Sir Walter Raleigh (1552? - October 29, 1618) is famed as a writer, poet, spy, and explorer. N.B.: Many alternate spellings of his surname exist, including Rawley, Ralegh, and Rawleigh; although "Raleigh" appears most commonly today, he himself never used that spelling, preferring "Ralegh". The city of Raleigh, North Carolina takes its name from Sir Walter.
Walter Raleigh was born at Hayes Barton, which lies on the edge of Woodbury Common close to the village of East Budleigh, in Devon, England. He was the half brother of Sir Humphrey Gilbert and Adrian Gilbert. Raleigh's family had a fundamentally Protestant religious orientation and experienced a number of near escapes during the reign of the Catholic queen Mary I of England (1553 - 1558). During childhood, Raleigh developed a hatred of Catholicism, and proved quick to express it after the Protestant Elizabeth I came to the throne in 1558.
By 1581, after a number of military and naval engagements in France, Ireland and elsewhere, he had become established as a courtier and as Elizabeth's favourite. The story that he once took off an expensive cloak and threw it over a mud puddle for Queen Elizabeth to walk across illustrates Raleigh's flamboyant manner -- the event probably never happened, but everyone had come to expect that sort of thing from Raleigh, and Elizabeth always favored that kind of showmanship.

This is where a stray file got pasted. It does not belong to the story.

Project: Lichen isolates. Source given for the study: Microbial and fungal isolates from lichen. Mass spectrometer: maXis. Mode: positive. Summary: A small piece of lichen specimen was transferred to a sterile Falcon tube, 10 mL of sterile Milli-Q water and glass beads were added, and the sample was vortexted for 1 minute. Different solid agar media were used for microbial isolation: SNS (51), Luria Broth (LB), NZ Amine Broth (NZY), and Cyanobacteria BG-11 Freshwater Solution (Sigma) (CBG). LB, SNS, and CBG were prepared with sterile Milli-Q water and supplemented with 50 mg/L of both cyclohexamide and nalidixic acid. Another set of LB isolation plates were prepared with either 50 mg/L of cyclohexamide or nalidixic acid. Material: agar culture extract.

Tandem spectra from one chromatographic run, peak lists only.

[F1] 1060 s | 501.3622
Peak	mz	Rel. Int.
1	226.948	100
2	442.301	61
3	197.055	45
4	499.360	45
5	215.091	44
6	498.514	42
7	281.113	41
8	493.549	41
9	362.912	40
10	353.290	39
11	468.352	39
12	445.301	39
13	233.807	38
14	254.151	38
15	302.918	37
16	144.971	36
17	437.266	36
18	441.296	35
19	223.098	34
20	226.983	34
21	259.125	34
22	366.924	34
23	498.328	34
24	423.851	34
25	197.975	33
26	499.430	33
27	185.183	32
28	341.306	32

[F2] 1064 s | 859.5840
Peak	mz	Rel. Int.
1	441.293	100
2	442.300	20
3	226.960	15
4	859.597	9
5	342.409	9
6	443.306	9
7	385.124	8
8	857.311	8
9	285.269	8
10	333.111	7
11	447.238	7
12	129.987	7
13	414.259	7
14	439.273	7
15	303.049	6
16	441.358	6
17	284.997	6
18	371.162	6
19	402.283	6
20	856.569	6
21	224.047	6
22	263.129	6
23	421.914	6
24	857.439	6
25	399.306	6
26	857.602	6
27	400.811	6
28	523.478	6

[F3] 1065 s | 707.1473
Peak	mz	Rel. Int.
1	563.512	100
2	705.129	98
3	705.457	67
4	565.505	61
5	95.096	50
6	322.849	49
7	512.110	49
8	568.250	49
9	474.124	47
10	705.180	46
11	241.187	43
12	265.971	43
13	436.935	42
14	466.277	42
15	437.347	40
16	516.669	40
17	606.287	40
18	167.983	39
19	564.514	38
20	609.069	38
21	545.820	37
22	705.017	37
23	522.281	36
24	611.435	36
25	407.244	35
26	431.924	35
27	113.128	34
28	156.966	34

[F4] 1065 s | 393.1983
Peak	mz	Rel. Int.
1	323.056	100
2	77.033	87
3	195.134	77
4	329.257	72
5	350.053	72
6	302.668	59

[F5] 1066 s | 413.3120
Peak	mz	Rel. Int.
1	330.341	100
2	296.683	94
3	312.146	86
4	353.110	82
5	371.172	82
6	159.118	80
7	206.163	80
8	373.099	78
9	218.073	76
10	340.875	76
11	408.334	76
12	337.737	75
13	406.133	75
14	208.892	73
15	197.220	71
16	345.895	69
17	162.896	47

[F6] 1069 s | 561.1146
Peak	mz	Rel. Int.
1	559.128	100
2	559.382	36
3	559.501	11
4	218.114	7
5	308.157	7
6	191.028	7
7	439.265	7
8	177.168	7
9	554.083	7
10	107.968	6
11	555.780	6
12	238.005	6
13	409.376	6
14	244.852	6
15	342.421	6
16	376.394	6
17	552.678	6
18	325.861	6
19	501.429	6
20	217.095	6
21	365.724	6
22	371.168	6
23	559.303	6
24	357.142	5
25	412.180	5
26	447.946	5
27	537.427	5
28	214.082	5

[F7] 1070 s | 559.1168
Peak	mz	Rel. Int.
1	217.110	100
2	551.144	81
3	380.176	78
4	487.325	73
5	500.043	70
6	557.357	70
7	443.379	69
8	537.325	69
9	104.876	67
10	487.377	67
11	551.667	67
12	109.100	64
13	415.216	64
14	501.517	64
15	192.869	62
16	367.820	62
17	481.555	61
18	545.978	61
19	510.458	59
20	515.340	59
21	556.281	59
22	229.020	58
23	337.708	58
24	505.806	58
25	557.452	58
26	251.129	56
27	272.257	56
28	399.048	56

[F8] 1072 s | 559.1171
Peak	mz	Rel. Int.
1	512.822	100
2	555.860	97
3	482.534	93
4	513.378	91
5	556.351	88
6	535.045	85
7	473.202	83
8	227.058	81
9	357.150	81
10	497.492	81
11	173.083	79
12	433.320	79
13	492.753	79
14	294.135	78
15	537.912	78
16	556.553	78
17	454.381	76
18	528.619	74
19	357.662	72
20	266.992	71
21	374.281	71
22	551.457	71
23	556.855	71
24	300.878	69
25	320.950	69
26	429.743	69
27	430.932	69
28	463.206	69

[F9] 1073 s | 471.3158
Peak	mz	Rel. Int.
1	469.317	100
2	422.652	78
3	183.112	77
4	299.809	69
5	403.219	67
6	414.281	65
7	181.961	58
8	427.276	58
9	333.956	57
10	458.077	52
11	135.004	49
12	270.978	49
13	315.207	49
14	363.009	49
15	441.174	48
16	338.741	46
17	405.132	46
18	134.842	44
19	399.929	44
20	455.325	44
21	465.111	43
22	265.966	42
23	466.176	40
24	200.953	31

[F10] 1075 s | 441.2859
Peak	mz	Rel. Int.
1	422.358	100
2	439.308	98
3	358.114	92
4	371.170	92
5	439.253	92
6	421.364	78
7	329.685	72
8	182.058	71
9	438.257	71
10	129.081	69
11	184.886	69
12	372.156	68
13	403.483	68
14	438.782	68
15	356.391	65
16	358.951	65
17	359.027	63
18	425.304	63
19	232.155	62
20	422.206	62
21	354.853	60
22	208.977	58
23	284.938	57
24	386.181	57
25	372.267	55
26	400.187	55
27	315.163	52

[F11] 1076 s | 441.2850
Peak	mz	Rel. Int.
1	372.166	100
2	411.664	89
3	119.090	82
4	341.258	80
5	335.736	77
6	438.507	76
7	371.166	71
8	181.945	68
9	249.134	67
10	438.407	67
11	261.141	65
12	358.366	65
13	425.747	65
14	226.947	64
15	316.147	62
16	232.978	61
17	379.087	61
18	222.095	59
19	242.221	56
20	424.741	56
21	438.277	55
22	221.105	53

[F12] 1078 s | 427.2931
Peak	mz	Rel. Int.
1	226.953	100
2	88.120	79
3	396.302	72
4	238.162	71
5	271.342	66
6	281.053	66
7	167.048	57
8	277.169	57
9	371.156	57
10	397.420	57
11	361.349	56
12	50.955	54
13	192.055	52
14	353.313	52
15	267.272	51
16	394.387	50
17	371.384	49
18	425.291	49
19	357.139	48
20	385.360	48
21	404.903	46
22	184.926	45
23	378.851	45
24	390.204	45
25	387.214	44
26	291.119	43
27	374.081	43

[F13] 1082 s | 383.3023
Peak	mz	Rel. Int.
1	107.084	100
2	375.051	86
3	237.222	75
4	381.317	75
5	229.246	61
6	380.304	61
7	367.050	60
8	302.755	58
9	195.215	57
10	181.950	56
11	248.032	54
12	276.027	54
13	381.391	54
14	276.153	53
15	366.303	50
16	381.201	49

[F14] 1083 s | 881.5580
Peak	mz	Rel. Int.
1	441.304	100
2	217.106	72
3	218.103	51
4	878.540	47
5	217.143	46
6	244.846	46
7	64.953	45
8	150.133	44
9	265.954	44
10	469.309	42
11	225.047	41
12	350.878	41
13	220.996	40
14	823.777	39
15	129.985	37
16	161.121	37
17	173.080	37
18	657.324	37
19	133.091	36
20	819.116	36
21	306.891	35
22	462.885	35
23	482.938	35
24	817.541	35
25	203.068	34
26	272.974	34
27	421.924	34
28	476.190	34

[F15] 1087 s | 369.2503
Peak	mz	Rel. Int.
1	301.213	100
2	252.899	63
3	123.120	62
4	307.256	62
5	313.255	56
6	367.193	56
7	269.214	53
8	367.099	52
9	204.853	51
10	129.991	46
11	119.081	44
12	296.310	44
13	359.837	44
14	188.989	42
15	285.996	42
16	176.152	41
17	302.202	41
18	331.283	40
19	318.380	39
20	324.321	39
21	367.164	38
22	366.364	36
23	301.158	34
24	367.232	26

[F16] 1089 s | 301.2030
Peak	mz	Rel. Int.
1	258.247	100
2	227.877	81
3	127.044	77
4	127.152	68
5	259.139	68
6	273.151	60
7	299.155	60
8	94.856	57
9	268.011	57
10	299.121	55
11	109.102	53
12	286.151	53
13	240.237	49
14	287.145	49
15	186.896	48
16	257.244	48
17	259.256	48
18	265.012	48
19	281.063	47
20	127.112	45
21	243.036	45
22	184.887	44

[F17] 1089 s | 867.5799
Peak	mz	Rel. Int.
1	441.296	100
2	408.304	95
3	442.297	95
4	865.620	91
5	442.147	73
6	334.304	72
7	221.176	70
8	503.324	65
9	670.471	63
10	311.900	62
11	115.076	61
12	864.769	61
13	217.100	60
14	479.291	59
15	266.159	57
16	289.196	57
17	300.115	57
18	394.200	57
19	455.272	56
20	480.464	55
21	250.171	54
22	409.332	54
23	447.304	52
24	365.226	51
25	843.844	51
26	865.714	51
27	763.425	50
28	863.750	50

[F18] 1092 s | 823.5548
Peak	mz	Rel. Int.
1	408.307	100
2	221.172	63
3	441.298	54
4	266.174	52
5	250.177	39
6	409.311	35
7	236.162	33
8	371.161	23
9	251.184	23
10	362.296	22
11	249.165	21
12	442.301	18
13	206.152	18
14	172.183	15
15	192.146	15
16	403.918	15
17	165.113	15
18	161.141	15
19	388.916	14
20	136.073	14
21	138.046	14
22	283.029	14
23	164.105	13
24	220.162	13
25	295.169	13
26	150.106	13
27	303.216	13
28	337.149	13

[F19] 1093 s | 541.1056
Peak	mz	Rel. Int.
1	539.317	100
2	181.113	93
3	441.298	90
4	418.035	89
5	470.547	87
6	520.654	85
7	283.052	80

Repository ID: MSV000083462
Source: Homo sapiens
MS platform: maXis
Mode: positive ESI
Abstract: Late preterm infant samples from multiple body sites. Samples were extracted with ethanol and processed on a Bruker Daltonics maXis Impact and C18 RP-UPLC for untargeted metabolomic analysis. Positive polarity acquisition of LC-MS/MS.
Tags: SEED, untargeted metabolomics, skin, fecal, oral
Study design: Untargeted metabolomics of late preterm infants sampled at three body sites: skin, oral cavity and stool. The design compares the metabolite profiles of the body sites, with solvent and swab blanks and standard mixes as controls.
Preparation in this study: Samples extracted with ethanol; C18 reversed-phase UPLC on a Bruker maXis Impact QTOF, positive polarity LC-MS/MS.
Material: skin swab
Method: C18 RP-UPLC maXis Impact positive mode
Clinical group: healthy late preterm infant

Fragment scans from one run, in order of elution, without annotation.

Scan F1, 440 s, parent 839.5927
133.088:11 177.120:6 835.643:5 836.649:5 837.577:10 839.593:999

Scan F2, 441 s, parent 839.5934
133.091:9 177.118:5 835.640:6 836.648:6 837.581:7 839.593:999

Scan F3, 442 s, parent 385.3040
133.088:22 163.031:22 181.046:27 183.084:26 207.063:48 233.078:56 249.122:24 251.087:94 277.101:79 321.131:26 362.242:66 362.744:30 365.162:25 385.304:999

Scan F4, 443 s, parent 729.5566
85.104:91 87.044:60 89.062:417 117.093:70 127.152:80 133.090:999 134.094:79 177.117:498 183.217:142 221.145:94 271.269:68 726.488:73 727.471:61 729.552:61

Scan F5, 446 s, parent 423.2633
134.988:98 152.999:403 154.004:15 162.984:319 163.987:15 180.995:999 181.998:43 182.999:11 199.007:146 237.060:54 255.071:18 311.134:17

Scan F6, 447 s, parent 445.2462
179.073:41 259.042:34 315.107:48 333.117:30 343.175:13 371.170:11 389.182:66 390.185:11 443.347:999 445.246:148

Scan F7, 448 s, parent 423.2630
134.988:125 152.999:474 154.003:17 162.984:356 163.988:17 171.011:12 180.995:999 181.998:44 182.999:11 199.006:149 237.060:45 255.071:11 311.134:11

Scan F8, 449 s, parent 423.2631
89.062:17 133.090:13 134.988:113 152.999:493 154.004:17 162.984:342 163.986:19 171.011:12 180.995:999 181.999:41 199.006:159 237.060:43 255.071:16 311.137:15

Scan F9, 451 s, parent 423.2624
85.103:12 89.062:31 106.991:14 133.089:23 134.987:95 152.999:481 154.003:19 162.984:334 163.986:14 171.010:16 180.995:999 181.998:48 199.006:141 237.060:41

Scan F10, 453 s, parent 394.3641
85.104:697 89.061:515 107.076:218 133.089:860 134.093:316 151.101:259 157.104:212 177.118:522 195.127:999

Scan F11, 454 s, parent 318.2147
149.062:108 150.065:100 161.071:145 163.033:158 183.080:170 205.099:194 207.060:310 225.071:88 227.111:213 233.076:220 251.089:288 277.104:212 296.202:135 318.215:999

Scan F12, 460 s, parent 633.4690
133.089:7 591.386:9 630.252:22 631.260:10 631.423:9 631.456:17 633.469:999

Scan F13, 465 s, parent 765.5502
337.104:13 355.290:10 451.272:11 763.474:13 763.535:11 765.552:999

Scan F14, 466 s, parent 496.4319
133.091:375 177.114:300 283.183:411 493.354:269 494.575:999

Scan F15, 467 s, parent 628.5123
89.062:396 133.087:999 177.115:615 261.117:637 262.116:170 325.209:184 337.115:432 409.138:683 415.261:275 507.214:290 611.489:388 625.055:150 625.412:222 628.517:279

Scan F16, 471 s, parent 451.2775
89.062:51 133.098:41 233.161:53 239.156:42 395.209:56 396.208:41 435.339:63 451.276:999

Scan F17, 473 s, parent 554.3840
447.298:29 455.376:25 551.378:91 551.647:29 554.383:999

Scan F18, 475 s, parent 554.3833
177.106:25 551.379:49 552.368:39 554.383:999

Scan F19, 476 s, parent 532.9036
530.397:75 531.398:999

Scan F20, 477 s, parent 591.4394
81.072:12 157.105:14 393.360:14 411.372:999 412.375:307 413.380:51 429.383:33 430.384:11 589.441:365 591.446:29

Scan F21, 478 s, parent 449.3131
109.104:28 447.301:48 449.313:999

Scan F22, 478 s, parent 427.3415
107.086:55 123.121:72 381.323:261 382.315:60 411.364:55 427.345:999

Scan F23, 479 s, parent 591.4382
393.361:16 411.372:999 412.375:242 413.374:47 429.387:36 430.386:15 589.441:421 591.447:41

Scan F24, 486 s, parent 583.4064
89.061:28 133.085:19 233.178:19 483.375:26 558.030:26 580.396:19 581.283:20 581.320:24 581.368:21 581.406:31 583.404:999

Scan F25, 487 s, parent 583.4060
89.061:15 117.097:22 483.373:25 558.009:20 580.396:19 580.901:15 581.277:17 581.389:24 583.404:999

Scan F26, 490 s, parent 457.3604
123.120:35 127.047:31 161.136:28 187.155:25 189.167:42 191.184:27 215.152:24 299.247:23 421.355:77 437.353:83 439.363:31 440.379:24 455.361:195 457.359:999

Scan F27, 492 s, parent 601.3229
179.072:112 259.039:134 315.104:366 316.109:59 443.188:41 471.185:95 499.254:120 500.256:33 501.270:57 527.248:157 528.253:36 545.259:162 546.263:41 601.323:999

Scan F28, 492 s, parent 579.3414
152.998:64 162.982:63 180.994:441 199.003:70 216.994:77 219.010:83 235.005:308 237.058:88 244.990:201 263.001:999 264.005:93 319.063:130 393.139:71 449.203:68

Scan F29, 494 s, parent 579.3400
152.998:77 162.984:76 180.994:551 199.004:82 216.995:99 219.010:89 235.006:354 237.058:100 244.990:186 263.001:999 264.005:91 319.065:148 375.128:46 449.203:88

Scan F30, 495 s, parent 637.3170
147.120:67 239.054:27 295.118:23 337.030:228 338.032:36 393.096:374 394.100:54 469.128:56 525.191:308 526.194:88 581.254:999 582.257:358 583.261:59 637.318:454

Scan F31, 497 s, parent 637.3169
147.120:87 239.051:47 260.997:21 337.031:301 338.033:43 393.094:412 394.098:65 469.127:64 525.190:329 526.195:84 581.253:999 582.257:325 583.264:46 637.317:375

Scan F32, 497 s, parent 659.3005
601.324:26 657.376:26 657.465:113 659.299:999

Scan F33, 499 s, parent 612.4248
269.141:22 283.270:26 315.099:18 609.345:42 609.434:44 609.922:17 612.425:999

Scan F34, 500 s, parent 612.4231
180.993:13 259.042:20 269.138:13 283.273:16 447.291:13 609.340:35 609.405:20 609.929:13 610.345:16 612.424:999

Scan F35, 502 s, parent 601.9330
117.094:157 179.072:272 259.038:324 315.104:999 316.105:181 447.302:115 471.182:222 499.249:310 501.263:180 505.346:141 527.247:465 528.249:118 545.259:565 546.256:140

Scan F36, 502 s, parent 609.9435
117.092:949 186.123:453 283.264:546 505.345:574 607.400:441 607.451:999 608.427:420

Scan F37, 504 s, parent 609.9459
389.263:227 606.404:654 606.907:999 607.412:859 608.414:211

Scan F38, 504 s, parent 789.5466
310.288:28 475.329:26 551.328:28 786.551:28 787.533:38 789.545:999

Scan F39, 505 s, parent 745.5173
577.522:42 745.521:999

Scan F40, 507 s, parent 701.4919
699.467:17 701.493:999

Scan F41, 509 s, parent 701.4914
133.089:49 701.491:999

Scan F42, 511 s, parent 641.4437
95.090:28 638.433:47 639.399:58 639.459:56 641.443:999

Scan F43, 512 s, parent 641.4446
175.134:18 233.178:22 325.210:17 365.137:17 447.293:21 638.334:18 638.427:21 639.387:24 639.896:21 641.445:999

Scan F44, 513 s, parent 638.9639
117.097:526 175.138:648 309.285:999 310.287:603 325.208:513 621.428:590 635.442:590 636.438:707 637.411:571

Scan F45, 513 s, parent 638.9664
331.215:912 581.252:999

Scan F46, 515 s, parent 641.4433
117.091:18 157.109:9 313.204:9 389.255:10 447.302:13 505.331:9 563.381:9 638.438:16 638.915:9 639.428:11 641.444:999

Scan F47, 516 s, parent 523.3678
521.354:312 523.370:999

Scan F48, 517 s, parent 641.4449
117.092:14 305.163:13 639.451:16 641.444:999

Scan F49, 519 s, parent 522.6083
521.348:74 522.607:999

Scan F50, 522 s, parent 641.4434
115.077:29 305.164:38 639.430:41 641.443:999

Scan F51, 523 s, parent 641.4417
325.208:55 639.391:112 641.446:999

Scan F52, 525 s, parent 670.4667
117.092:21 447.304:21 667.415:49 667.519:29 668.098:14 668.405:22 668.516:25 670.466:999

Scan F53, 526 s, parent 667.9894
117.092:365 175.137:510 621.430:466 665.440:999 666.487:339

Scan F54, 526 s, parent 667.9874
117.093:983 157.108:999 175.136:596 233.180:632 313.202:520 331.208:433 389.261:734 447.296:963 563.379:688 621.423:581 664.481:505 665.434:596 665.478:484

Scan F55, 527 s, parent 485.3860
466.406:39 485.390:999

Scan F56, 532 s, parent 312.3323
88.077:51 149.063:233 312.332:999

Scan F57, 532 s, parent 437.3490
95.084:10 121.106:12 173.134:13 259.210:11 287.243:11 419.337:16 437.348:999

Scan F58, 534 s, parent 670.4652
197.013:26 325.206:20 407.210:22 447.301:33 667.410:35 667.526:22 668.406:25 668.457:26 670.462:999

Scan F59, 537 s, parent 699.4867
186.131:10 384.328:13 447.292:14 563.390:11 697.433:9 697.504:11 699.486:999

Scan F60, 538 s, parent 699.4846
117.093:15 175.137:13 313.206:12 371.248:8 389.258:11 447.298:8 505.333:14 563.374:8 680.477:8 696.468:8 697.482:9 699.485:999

His position of influence was greatly extended as he became one of Elizabeth's spymasters, along with Francis Walsingham, and was largely responsible for the uncovering of the Babington plot (1586), a Catholic plot to dethrone Elizabeth and replace her with Mary, Queen of Scots; as a result of this Elizabeth granted Raleigh a 40,000-acre estate in Ireland. Mary became implicated in the Babington conspiracy and subsequently suffered execution (1587).
Royal favor did not last, however. On November 17, 1603, after Elizabeth's death, Raleigh went on trial for treason in the converted Great hall of Winchester Castle, and languished in prison until 1616.